Wildlife conservationists take on a delicate operation to save giraffes stranded on an island in Kenya. 

By Michael Pincus.

The Kenya Wildlife Service (KWS) is working in collaboration with Save Giraffes Now, a U.S.-based nonprofit organization, and Kenya’s Northern Rangelands Trust to rescue giraffes stranded on an island in western Kenya.

The island in Lake Baringo, the second northernmost of the Kenyan Rift Valley lakes, was until recently a peninsula inhabited by eight rare Rothschild’s giraffes who ended up isolated when flooding severed their habitat from surrounding land. There are only 3,000 giraffes of the endangered subspecies left in Africa, with 800 located in Kenya.

Lake Baringo is experiencing accelerated flooding after recent heavy rains, which have increased the lake levels, threatening the island’s animal inhabitants. To rescue endangered giraffes from the island, the conservationists used a custom-made steel barge.

“Moving a giraffe is a delicate process. We have to survey the habitat and make sure we anchor the barge in a manner that makes it easy for the giraffes to enter without causing them unnecessary stress,” warden for the Kenya Wildlife Service in Baringo Jackson Komen said. “It took a whole day just to move one giraffe, with the barge taking at least two hours to get to the mainland. The remaining ones, including some pregnant females, will be moved a little later.”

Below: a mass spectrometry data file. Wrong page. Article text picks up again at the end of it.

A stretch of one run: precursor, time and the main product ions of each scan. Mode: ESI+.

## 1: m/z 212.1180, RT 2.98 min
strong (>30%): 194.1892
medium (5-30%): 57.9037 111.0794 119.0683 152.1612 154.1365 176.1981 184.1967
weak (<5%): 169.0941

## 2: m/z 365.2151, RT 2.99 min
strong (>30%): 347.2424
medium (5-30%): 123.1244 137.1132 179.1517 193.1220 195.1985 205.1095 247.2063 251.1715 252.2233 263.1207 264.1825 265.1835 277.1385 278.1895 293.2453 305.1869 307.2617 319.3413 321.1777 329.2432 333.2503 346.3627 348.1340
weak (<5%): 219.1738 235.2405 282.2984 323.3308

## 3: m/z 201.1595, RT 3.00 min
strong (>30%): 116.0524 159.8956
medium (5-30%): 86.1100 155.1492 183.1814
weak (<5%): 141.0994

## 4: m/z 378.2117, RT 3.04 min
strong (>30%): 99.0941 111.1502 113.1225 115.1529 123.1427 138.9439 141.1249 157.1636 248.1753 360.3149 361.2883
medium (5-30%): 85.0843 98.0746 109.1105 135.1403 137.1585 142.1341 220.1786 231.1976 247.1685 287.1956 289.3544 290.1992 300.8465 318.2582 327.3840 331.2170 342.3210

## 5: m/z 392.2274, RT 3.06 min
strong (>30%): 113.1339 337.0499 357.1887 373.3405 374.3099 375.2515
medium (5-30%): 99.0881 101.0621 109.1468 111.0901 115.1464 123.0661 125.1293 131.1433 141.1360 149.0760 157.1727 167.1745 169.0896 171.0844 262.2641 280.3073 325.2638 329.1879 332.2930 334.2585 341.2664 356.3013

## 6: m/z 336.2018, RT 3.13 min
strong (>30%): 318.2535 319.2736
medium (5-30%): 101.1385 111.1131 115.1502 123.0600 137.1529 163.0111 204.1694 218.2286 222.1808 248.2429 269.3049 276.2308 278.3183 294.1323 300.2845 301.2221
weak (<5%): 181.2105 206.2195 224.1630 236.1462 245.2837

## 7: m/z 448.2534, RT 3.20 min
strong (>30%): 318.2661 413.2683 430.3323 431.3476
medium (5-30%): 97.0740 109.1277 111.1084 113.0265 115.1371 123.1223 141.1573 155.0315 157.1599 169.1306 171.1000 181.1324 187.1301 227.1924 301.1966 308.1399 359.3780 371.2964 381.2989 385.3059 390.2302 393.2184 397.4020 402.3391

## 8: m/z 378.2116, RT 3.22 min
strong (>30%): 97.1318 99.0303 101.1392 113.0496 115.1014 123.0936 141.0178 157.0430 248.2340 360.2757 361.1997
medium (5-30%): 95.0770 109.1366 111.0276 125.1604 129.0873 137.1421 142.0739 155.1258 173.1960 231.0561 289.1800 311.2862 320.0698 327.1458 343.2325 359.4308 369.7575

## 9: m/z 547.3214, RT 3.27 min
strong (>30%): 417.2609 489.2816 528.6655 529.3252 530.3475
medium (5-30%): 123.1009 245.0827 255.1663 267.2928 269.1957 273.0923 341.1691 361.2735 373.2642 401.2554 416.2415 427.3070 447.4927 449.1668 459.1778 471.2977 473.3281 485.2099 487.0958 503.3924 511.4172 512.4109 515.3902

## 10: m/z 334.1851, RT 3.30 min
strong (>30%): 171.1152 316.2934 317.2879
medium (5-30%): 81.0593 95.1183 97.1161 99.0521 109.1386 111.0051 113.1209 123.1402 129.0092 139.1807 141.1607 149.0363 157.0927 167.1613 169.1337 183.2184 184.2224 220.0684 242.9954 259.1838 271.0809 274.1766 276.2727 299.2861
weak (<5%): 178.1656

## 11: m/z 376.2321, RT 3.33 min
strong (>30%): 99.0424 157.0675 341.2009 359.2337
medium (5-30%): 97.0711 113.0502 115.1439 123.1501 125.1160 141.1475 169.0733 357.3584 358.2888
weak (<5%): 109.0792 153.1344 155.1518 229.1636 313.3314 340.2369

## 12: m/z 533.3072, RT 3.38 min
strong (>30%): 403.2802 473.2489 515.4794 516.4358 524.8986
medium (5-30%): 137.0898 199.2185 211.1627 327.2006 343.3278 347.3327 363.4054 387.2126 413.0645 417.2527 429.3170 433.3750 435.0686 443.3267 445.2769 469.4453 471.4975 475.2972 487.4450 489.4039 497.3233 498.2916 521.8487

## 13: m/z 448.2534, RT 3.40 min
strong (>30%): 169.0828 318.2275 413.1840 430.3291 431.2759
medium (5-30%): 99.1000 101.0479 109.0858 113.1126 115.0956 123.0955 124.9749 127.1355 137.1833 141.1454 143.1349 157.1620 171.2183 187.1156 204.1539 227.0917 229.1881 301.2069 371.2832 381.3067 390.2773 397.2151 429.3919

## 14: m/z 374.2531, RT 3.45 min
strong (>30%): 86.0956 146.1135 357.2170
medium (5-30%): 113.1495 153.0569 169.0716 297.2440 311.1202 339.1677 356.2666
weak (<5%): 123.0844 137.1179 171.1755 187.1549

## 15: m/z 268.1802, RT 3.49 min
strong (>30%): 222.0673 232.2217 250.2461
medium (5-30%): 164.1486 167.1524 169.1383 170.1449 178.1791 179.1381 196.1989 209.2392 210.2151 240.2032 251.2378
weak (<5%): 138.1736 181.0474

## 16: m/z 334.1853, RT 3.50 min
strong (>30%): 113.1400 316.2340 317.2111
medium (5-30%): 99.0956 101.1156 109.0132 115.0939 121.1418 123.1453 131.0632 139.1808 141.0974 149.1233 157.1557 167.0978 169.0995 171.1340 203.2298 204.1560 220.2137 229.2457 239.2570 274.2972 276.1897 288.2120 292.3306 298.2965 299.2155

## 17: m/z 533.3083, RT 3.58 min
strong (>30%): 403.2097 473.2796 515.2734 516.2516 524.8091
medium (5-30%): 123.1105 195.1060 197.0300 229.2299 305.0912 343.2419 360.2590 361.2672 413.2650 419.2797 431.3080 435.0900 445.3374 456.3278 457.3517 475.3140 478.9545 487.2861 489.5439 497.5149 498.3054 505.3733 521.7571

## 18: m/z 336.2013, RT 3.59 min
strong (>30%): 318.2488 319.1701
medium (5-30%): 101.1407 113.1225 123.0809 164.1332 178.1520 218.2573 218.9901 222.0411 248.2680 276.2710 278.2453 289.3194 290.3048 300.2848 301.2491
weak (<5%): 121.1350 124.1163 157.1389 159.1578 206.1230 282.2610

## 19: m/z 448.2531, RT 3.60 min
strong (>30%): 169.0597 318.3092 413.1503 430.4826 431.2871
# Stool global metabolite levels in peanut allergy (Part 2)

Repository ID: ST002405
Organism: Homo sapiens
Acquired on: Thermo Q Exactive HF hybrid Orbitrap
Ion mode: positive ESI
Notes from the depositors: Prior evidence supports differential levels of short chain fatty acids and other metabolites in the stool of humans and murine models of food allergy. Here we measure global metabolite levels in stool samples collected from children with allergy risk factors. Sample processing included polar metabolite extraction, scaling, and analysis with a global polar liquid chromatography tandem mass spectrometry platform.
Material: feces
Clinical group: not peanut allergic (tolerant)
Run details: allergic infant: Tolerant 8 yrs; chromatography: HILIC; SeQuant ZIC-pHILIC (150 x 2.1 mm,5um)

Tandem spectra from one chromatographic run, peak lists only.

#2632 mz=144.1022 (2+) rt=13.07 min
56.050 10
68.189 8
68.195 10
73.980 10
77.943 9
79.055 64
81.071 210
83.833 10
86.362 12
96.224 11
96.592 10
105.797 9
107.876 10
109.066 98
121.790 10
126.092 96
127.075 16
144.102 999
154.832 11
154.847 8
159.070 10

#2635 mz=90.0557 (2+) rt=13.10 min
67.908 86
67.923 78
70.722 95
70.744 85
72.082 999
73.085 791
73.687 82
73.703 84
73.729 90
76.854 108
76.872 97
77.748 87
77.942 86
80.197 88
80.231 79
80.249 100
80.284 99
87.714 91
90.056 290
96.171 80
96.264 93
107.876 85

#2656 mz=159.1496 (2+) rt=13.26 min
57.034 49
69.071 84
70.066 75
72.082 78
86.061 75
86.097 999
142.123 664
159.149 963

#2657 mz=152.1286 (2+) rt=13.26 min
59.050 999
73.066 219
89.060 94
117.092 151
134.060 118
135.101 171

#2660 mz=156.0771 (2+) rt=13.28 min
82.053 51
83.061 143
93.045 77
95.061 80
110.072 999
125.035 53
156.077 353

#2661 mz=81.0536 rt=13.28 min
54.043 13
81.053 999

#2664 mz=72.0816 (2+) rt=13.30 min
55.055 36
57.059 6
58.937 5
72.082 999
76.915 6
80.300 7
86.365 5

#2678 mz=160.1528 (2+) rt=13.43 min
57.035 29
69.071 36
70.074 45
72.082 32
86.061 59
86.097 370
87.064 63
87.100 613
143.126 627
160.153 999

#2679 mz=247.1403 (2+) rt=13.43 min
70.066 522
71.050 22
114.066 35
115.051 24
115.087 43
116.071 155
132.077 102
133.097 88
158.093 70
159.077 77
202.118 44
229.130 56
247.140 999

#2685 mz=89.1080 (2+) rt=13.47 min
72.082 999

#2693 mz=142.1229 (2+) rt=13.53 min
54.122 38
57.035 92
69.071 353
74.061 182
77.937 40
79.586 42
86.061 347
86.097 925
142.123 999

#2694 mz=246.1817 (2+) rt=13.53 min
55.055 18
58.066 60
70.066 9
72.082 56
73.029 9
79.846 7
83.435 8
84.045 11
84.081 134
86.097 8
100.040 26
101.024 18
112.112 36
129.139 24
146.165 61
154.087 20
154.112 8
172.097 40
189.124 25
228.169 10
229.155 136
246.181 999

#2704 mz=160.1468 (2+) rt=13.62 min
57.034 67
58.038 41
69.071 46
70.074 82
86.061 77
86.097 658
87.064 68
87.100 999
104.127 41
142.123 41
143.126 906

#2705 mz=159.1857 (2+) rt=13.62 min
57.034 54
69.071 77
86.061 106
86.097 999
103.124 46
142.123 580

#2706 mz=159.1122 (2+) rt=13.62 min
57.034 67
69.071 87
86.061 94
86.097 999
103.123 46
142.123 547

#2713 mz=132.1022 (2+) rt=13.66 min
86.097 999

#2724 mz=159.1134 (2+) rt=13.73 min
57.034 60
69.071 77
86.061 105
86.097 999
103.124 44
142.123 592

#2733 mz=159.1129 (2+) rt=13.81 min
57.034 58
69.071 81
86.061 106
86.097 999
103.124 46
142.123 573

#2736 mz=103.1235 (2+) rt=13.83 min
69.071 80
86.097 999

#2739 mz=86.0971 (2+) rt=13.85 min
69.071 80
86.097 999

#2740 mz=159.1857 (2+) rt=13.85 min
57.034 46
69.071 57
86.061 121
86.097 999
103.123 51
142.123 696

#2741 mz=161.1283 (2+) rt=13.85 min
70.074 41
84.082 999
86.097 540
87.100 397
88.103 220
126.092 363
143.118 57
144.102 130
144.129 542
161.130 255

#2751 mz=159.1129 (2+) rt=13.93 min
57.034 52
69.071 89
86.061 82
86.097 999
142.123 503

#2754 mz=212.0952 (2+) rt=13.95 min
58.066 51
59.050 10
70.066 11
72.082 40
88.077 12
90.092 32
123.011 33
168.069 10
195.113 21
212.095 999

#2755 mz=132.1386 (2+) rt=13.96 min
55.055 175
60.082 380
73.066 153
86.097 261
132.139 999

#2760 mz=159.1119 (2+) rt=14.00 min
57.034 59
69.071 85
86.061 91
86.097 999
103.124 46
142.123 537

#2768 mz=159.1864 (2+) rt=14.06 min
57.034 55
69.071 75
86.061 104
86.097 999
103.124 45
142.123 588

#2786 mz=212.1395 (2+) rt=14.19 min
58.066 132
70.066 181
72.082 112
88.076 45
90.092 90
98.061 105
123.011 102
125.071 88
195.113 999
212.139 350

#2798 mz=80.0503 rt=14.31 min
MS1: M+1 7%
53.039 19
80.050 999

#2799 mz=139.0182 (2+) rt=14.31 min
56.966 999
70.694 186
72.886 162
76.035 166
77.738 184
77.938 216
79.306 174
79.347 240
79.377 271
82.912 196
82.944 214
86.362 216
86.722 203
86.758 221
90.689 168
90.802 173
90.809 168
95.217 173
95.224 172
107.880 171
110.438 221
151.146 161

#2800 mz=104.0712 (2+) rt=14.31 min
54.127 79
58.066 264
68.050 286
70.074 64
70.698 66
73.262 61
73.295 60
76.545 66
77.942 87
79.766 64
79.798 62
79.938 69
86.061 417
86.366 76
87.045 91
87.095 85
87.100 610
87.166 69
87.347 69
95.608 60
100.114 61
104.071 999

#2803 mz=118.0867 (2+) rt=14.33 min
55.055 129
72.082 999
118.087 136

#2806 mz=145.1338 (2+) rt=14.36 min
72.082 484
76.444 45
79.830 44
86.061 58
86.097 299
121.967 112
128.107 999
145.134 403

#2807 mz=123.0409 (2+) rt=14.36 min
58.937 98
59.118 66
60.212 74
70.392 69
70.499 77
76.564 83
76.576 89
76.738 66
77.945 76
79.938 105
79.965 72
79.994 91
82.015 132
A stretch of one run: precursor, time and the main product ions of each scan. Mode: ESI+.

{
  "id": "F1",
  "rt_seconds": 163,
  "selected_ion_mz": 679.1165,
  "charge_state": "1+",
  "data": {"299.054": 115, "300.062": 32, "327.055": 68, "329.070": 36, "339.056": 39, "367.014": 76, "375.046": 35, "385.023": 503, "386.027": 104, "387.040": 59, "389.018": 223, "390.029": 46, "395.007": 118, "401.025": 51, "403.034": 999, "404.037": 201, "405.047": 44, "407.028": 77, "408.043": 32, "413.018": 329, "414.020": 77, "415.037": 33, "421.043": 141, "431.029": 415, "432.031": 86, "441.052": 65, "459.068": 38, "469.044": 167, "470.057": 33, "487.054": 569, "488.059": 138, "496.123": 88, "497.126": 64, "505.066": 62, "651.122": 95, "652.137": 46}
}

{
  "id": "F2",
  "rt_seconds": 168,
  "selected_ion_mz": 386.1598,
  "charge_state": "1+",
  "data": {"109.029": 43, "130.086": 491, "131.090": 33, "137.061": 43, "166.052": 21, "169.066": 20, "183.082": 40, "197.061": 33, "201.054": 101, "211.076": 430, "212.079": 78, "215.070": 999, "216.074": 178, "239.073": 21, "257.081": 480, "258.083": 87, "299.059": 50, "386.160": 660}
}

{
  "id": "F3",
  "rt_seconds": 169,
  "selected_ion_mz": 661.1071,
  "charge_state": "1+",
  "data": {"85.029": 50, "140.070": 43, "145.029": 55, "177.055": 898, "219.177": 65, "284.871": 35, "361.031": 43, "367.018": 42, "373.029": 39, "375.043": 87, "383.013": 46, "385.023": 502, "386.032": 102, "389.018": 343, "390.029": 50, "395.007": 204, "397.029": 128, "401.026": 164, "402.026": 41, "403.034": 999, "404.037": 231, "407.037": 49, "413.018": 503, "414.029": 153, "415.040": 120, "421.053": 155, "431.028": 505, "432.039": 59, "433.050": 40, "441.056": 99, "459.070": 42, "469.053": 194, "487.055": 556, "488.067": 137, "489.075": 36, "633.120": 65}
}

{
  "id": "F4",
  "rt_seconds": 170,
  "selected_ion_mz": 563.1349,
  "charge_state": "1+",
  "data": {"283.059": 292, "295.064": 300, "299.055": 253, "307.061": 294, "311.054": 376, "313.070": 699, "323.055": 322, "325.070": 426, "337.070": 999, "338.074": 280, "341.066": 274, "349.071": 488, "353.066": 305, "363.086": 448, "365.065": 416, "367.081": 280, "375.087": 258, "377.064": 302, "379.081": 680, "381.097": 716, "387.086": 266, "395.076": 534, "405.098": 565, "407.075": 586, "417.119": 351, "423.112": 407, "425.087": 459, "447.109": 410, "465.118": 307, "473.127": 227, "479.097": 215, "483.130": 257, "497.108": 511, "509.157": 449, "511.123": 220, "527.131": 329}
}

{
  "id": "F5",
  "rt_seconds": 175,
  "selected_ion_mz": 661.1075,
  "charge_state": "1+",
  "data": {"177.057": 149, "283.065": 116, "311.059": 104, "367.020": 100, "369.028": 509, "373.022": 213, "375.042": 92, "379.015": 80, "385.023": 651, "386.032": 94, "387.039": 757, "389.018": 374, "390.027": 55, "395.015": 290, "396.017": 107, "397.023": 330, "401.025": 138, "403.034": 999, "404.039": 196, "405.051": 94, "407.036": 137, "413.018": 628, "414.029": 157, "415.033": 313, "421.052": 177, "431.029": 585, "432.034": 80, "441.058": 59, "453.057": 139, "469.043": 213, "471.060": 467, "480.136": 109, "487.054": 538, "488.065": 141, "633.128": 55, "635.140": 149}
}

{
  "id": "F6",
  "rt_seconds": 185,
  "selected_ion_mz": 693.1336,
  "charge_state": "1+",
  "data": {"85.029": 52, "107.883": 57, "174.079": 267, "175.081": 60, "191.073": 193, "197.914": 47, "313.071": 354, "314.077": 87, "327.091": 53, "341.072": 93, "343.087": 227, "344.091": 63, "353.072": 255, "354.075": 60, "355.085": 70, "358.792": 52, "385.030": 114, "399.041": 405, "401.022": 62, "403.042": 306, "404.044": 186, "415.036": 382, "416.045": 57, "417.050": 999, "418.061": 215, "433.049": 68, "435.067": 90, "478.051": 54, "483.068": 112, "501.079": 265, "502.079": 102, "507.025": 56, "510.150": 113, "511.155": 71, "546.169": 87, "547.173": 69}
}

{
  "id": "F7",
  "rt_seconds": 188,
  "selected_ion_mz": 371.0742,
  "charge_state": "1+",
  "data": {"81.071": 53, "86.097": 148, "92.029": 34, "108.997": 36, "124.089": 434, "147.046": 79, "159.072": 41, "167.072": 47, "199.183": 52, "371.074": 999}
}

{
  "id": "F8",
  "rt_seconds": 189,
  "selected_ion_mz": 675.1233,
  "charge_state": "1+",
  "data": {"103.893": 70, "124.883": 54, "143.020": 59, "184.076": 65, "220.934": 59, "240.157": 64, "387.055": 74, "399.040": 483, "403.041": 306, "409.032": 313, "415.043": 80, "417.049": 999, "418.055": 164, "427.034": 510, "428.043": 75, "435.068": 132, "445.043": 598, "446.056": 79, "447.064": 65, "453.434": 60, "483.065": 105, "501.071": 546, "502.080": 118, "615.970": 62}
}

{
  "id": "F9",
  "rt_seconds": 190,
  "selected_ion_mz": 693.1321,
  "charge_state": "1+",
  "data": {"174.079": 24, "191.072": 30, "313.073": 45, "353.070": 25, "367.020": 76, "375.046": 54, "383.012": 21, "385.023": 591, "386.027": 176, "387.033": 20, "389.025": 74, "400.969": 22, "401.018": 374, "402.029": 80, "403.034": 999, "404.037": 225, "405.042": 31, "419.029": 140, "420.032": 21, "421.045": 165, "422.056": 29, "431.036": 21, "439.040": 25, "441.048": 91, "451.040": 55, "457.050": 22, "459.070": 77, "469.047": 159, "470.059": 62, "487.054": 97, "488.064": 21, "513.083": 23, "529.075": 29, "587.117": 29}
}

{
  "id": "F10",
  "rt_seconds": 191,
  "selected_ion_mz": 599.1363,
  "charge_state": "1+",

According to The Guardian, Lake Turkana, located north of Lake Baringo, was six meters deeper by November 2020 than in years past. The International Union for Conservation of Nature’s 2020 conservation outlook informs, “Lake Turkana’s unique qualities as a large lake in a desert environment are under threat as the demands for water for development escalate and the financial capital to build major dams becomes available.”

The first giraffe to be removed safely on the steel barge was named Asiwa, followed by a second giraffe named Pasaka. Six others remain, and efforts continue to safely remove the giraffes from the island and relocate them to new homes. One of the giraffes traveled four miles to its new home, a sanctuary within the 44,000-acre Ruko Conservancy.

“There is great urgency to execute this rescue,” president of Save Giraffes Now David O’Connor said in a statement. “With giraffes undergoing a silent extinction, every one we can protect matters.”